Black Pinesnake

Pituophis melanoleucus lodingi (State Status: S2; imperiled)


Black Pinesnakes are a large, federally protected constrictor species native to the pine savannas of south Mississippi. These snakes are big and may reach lengths of 6 feet. They are solid-black, thick-bodied snakes with strongly keeled scales. Young individuals may have a lighter brown or purple hues and can have a blotched pattern. Belly is solid black or bluish black. These snakes often utilize gopher tortoise burrows, stump holes, and loose soils for foraging and refuge. They are active hunters in the day, but may be active at night during warm months (Belher & King, 1979).  Pinesnakes primarily eat mammals. It is illegal to kill or harass this species. This species may hiss upon encounter but are harmless and nonvenomous.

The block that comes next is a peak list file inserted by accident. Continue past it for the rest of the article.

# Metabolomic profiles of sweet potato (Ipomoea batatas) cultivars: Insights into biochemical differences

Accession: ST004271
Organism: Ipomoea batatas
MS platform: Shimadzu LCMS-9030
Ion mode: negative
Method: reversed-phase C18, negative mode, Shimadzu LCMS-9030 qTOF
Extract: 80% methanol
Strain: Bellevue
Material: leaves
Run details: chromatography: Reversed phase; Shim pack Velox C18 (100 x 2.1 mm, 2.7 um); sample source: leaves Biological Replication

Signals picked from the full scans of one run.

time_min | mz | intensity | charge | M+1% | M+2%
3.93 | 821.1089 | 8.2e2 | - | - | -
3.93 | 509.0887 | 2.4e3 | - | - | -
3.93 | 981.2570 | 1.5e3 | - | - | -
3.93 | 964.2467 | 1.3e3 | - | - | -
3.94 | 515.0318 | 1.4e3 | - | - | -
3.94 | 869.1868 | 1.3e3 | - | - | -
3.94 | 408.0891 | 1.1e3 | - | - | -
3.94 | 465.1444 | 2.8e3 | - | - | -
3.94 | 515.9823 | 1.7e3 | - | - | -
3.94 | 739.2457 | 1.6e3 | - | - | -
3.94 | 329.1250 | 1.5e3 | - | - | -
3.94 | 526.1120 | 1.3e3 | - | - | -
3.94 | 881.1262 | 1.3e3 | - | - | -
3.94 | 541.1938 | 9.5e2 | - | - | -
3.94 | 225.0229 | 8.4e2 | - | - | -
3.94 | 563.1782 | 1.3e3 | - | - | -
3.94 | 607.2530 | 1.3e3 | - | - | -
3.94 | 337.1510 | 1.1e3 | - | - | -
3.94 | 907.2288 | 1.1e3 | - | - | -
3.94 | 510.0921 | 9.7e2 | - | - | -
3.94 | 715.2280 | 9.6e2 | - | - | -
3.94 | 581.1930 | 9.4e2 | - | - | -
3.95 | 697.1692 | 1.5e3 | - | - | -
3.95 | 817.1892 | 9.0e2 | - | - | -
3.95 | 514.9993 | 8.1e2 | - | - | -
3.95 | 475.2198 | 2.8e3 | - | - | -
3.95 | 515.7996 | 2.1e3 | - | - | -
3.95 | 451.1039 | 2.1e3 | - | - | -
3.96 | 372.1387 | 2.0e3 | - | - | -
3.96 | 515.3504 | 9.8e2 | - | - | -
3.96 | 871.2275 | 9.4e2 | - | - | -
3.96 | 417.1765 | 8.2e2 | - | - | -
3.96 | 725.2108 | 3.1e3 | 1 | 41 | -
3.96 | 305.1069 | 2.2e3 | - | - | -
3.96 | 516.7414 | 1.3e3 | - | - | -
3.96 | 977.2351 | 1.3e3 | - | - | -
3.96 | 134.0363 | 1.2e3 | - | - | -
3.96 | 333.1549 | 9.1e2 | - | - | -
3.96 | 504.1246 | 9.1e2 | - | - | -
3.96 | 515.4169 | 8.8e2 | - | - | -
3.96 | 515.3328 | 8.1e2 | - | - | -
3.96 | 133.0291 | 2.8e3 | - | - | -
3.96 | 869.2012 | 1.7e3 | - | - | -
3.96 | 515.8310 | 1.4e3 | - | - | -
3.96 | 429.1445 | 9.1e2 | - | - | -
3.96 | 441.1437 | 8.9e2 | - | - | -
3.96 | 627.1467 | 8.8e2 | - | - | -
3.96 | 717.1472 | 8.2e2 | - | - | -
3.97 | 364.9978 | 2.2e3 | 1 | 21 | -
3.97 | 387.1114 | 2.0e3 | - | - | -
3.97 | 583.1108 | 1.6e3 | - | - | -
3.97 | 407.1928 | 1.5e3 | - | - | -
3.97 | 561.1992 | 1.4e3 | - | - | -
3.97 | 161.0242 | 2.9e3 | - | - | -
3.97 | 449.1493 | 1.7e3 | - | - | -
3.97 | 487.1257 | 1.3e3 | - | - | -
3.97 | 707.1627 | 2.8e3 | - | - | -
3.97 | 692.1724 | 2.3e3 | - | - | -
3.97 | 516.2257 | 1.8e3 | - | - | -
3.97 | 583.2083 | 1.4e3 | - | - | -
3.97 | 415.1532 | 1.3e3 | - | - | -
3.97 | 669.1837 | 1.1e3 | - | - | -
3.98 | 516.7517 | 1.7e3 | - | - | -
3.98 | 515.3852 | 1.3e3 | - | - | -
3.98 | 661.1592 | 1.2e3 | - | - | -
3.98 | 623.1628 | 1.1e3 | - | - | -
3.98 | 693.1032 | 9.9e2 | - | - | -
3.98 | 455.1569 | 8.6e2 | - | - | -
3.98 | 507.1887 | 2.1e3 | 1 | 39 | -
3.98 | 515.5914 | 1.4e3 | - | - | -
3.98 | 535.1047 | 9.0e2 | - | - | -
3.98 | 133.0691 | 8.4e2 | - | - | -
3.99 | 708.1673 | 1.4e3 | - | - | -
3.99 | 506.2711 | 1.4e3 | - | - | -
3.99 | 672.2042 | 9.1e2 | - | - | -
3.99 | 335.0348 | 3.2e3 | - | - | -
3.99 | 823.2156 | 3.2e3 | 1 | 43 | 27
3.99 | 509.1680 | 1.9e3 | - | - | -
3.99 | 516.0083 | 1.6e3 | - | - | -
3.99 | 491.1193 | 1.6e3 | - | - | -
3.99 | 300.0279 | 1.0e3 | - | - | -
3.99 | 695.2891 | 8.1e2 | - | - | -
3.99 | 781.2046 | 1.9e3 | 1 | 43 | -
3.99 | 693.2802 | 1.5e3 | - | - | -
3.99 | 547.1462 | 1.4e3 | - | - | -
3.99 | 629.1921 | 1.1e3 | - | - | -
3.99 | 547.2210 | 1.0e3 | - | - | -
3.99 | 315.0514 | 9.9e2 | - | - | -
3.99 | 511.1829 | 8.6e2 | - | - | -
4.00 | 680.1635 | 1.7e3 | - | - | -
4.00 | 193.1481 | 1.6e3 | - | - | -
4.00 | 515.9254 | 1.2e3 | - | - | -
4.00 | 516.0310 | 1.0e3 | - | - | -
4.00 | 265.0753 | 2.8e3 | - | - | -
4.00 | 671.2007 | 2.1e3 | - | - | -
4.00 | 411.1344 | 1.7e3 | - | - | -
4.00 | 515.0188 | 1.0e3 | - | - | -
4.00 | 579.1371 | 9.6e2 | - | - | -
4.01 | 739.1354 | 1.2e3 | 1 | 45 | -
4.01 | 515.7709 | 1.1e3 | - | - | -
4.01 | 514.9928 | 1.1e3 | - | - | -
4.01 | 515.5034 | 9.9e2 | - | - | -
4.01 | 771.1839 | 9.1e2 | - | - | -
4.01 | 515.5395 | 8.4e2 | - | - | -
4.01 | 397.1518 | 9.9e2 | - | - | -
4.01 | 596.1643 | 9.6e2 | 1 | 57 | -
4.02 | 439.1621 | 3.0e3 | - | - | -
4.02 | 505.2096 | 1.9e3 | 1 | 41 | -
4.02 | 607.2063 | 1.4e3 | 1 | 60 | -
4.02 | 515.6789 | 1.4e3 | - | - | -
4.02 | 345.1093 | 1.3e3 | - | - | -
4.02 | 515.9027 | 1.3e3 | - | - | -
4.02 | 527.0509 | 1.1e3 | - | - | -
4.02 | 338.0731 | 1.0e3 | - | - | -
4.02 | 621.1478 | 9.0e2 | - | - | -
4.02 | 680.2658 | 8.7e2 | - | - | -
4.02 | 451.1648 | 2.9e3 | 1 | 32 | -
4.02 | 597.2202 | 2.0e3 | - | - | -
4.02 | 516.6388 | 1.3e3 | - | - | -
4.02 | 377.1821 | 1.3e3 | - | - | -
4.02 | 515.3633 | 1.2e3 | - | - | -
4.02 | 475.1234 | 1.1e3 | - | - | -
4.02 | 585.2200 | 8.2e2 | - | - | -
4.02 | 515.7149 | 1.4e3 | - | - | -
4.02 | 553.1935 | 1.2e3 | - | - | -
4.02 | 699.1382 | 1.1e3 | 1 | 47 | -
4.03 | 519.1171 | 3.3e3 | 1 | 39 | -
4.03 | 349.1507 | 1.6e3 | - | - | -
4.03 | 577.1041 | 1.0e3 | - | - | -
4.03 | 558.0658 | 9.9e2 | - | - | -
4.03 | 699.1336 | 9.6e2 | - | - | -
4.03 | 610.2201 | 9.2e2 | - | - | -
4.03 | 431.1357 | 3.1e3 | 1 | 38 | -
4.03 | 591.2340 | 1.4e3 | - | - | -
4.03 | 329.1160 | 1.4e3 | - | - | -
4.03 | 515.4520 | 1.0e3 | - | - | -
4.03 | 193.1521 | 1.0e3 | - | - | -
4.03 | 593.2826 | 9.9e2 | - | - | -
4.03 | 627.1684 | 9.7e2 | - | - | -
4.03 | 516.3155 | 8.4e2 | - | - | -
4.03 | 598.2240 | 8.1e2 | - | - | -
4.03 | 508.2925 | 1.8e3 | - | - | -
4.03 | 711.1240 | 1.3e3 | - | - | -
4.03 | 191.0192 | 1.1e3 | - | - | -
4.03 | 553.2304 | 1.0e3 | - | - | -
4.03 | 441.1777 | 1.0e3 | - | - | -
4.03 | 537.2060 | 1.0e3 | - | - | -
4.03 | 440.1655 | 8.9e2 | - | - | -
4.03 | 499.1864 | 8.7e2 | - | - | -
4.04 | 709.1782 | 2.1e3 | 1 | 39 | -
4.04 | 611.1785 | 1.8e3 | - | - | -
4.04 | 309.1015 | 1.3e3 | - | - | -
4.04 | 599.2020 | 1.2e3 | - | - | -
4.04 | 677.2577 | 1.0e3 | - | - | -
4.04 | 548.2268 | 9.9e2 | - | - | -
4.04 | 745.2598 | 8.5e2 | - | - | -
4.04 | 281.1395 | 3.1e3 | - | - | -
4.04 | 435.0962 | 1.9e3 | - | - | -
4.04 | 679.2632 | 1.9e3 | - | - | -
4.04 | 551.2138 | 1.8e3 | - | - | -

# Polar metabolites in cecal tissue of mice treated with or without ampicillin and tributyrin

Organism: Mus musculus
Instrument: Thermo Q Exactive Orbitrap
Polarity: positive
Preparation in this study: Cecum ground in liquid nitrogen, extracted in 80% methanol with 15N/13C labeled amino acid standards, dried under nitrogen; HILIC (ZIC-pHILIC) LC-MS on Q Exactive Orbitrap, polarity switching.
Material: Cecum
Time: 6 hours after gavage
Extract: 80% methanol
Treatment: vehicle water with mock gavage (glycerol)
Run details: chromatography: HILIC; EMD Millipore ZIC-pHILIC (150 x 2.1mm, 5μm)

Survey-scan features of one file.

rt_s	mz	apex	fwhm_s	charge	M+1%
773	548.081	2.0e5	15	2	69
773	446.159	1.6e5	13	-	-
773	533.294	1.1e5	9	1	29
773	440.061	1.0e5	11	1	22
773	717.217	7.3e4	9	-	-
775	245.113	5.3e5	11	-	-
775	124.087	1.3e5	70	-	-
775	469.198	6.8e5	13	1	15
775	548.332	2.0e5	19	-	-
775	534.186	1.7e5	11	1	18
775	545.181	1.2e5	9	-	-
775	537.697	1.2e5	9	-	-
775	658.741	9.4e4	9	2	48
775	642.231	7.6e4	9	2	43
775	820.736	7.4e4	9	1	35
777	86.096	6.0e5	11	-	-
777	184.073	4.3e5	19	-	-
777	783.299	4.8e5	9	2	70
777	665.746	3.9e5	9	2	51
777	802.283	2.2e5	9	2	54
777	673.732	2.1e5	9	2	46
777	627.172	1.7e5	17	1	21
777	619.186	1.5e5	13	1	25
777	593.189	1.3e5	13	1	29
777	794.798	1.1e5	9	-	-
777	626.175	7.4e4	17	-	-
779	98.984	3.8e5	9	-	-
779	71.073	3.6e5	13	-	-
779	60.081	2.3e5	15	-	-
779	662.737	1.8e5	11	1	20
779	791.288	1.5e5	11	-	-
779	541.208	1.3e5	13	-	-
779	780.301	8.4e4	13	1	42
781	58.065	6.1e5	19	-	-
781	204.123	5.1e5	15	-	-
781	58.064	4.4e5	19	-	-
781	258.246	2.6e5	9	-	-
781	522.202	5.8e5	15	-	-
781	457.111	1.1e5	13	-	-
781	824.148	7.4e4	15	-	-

Young Pinesnake found active in pristine piney habitat, South Mississippi

Identifying Traits

  • Thick jet-black or dark brown body.
  • Strongly keeled scales


Pine savannas


Utilizes gopher tortoise and mammal burrows, actively hunts mammals. Hisses loudly when approached or bothered. Nonvenomous


Small mammals, generally

Closeup of head, South Mississippi
Juvenile with pattern still visible, © Kevin Narum
Closeup of juvenile head, © Kevin Narum
Black Pinesnake with its mouth agape, showcasing its teeth, Mississippi, © Sara Robin
Identifying characteristics (compared to black racer) highlighted by Kevin Narum